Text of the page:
'In the Middle Ages, when Muslims were around 15 per cent of the population of the world, they accounted, according to one estimate, for 90 per cent of scientific advancements.'
'And today, when Muslims are around 22 per cent of the population of the world, their share in scientific writings is less than 1 per cent!' point out Ziya Us Salam and M Aslam Parvaiz.
Today, Muslims across the world are divided on the basis of ethnicity, language, sect and so on but, at the risk of making a broad generalisation, one can say that, by and large, they share a common feature: And that is, a distinct absence of the scientific spirit and low levels of scientific achievement and awareness.
This is true, generally speaking, of Muslims across the world, especially in South Asia, which is home to the largest concentration of Muslims in the world.
The low level of interest in and awareness about science among Muslims generally is, in part, a result of their long-established educational system.
Here the question arises: What sort of education and educational system are we talking about that is responsible for this malaise?
If the fault lies with the secular education that is imparted in 'modern' schools, then one can ask why is it that people of other faiths who are also part of this educational system are advancing in science while Muslims are not?
And if the fault lies in what is called the deeni or religious education that is imparted in madrasas, and if it be said that such education is inimical or indifferent to a scientific attitude, then one can ask how was it possible that for a long period, from the 7th to the 12th century, Muslim scientists who were products of this sort of education made great advances that laid the foundations of modern science?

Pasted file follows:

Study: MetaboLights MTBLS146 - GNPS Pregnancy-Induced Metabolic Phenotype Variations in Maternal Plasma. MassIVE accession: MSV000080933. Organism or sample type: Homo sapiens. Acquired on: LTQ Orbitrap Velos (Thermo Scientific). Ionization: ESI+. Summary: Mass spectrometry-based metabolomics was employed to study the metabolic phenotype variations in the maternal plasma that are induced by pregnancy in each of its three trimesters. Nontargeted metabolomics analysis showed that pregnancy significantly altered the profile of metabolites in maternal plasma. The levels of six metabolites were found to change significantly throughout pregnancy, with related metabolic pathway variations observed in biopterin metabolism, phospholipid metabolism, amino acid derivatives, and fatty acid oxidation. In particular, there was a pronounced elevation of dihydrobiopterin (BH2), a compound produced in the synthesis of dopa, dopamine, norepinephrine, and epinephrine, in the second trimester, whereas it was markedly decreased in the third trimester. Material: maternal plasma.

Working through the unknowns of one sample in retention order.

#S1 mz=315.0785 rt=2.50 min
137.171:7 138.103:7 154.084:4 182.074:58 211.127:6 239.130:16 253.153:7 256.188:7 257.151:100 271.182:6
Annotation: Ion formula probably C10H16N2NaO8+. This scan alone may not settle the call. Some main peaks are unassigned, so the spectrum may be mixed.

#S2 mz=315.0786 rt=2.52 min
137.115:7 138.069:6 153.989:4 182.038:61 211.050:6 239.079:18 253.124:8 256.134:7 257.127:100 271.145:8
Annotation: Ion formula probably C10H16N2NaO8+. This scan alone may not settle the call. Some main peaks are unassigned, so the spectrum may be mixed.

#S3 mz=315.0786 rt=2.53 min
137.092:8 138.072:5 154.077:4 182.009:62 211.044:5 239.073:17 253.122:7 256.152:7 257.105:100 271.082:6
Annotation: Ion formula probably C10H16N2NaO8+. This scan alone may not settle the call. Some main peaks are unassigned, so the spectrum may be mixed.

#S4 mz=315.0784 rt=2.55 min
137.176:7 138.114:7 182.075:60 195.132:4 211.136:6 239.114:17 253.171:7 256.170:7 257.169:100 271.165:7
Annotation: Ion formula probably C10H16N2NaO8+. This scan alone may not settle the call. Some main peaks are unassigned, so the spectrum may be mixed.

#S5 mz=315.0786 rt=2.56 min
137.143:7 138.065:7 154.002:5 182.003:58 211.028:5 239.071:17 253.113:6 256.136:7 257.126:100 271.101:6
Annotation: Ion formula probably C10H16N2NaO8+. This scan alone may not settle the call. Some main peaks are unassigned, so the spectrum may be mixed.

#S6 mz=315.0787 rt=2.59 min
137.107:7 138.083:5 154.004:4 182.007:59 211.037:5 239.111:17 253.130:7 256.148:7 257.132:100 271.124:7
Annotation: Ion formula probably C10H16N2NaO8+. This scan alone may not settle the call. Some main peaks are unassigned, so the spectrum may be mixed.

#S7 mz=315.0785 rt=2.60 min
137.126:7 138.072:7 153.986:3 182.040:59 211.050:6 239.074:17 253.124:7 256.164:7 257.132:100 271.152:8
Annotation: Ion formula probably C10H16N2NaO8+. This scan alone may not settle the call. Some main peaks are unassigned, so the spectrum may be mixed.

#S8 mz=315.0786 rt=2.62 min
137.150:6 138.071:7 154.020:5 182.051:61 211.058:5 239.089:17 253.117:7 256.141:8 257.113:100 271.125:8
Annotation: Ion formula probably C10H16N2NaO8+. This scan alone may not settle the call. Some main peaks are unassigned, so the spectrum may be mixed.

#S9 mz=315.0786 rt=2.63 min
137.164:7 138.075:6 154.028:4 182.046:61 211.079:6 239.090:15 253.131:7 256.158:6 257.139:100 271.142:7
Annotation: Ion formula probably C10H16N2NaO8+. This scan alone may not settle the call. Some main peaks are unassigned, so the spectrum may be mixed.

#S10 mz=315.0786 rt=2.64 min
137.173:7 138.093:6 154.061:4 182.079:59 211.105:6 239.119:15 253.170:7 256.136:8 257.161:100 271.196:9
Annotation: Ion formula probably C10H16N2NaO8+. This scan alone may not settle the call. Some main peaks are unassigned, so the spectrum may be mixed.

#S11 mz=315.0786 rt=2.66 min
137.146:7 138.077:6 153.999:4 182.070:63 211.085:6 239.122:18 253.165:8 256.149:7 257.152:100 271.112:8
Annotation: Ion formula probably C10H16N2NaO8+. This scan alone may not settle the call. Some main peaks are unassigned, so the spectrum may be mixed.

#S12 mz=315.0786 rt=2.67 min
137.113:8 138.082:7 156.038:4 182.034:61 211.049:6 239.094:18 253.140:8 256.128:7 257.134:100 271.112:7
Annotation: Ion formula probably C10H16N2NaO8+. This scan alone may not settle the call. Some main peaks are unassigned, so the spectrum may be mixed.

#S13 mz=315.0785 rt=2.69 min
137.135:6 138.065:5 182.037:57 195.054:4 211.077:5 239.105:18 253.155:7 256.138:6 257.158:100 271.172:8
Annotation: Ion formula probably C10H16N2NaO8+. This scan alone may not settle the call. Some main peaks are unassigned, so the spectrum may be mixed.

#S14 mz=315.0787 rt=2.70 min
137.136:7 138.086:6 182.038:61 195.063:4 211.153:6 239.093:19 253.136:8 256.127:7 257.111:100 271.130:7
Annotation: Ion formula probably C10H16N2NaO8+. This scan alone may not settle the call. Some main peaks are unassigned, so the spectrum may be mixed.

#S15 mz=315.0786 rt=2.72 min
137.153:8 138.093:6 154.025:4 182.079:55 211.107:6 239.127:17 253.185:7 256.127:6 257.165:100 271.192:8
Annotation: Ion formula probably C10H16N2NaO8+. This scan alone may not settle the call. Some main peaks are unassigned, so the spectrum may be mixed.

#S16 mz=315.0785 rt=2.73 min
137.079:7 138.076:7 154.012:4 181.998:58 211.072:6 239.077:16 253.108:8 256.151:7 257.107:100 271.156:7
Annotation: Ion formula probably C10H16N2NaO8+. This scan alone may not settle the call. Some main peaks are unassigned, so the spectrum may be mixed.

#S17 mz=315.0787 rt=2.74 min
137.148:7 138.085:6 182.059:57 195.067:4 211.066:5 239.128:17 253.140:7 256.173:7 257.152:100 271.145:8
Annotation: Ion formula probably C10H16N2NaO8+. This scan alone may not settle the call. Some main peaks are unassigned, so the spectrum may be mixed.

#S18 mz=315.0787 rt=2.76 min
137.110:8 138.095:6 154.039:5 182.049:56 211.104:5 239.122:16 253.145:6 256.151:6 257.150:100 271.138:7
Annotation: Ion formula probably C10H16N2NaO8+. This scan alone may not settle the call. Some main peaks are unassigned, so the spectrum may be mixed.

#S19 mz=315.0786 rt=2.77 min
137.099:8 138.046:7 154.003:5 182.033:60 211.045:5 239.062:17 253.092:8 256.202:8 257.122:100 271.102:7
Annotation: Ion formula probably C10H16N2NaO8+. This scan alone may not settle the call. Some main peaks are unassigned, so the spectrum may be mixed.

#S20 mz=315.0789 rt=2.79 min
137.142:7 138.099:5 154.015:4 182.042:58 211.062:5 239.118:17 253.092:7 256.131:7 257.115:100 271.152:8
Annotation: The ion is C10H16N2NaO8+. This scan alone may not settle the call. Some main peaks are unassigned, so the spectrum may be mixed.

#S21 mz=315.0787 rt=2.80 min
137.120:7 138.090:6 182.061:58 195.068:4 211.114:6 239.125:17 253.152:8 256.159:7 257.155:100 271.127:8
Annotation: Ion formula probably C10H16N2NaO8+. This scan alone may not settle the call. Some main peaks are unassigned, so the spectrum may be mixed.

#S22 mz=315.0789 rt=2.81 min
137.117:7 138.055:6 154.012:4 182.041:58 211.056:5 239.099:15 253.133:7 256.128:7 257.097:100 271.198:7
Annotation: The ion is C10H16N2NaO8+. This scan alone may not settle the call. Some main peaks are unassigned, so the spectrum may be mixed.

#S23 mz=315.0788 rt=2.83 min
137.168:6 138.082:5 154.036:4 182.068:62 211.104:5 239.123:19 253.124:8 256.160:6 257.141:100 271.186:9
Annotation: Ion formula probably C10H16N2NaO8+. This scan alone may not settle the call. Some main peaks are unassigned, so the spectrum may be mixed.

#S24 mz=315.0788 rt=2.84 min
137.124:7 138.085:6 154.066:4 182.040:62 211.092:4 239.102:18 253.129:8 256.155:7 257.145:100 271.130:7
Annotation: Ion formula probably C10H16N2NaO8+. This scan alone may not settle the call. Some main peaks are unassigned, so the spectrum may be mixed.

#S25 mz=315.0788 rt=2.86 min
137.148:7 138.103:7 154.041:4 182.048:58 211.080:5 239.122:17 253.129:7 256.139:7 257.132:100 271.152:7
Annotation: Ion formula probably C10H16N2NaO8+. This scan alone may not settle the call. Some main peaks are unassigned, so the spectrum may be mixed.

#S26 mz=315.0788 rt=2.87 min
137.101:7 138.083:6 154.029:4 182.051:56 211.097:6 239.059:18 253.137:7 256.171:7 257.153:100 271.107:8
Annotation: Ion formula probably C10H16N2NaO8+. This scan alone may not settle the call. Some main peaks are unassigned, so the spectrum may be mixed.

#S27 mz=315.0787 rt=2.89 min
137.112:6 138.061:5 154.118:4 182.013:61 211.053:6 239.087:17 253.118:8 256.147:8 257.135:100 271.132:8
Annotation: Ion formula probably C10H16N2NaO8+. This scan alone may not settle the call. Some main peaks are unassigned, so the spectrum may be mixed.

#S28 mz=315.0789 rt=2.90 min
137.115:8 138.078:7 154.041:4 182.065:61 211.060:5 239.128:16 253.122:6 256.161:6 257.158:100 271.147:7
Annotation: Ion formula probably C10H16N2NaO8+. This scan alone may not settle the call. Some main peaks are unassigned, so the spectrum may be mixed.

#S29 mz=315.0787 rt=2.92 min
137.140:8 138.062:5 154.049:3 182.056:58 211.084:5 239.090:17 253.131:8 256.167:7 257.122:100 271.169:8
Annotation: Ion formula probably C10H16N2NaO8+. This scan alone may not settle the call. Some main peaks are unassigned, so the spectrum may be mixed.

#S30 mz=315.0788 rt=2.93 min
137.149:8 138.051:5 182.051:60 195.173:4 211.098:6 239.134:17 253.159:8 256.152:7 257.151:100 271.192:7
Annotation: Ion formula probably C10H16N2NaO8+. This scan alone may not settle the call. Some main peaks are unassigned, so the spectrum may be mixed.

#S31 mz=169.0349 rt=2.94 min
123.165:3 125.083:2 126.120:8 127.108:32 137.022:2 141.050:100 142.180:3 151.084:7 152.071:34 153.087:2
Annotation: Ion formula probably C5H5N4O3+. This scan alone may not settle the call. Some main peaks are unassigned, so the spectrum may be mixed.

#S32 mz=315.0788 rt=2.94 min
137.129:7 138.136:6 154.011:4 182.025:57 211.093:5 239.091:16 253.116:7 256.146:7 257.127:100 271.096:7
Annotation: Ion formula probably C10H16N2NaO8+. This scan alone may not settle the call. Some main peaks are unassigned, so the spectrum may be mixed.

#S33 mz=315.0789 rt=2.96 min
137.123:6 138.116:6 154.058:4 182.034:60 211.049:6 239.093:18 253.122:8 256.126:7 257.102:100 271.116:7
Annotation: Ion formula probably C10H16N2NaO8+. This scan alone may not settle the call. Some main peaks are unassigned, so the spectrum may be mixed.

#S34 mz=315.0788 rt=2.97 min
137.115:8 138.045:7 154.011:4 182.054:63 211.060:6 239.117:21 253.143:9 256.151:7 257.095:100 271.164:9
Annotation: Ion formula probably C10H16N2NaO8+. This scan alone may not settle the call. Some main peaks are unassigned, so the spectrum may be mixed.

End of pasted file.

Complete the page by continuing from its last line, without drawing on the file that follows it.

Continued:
There have been periods in human history when only religious learning was considered as education.
People thought that through religious education they could acquire what the needed in order to be educated for their well-being.
Here we should remember that knowledge has two sources: the first is revealed knowledge based on divine revelation.
The second is the Book of Nature -- the world around us, from which knowledge of nature can be drawn.
In the beginning of human history, the only source of knowledge was divine revelation or wahi Ilahi.
The teachings, including laws and rules, given by God were conveyed to humanity through prophets.
This was then the only way for education and training.
The Quran refers to this way of providing knowledge in several places.
As the human population increased and the social structure became more complex, God arranged for new ways and methods for people to acquire knowledge.
Thanks to the efforts of many thinkers, over time new disciplines or sciences came into being and their scope expanded.
It is widely recognised that for a long period, till the 12th century, Muslims were in the forefront of scientific scholarship, discoveries and inventions.